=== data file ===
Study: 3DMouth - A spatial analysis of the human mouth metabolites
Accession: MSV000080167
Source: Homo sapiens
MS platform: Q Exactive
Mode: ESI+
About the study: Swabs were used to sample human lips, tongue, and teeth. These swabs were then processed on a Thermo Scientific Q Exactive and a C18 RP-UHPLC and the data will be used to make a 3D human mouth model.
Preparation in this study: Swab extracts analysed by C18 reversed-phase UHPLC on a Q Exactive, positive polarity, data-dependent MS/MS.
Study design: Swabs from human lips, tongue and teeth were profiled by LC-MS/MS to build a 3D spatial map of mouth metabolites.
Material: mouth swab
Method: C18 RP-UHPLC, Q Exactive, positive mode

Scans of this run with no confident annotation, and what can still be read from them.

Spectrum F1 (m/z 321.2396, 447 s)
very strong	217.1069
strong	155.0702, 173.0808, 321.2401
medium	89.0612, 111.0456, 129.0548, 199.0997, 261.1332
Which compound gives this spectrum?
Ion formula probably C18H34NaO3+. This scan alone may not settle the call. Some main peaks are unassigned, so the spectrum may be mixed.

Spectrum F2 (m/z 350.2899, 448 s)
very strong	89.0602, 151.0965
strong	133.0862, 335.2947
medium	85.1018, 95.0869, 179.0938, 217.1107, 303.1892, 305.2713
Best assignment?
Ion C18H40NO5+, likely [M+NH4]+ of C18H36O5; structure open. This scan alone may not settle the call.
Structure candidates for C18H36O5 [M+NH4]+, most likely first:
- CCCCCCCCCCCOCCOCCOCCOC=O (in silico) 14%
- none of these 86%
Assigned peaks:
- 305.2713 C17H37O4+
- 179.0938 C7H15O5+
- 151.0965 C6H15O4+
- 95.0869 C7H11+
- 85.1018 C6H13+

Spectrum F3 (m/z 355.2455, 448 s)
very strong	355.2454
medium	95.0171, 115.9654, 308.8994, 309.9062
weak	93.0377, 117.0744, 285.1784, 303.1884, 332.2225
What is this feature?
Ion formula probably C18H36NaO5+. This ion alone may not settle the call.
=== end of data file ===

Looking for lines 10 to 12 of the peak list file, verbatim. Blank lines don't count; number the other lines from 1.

Method: C18 RP-UHPLC, Q Exactive, positive mode

Scans of this run with no confident annotation, and what can still be read from them.

Spectrum F1 (m/z 321.2396, 447 s)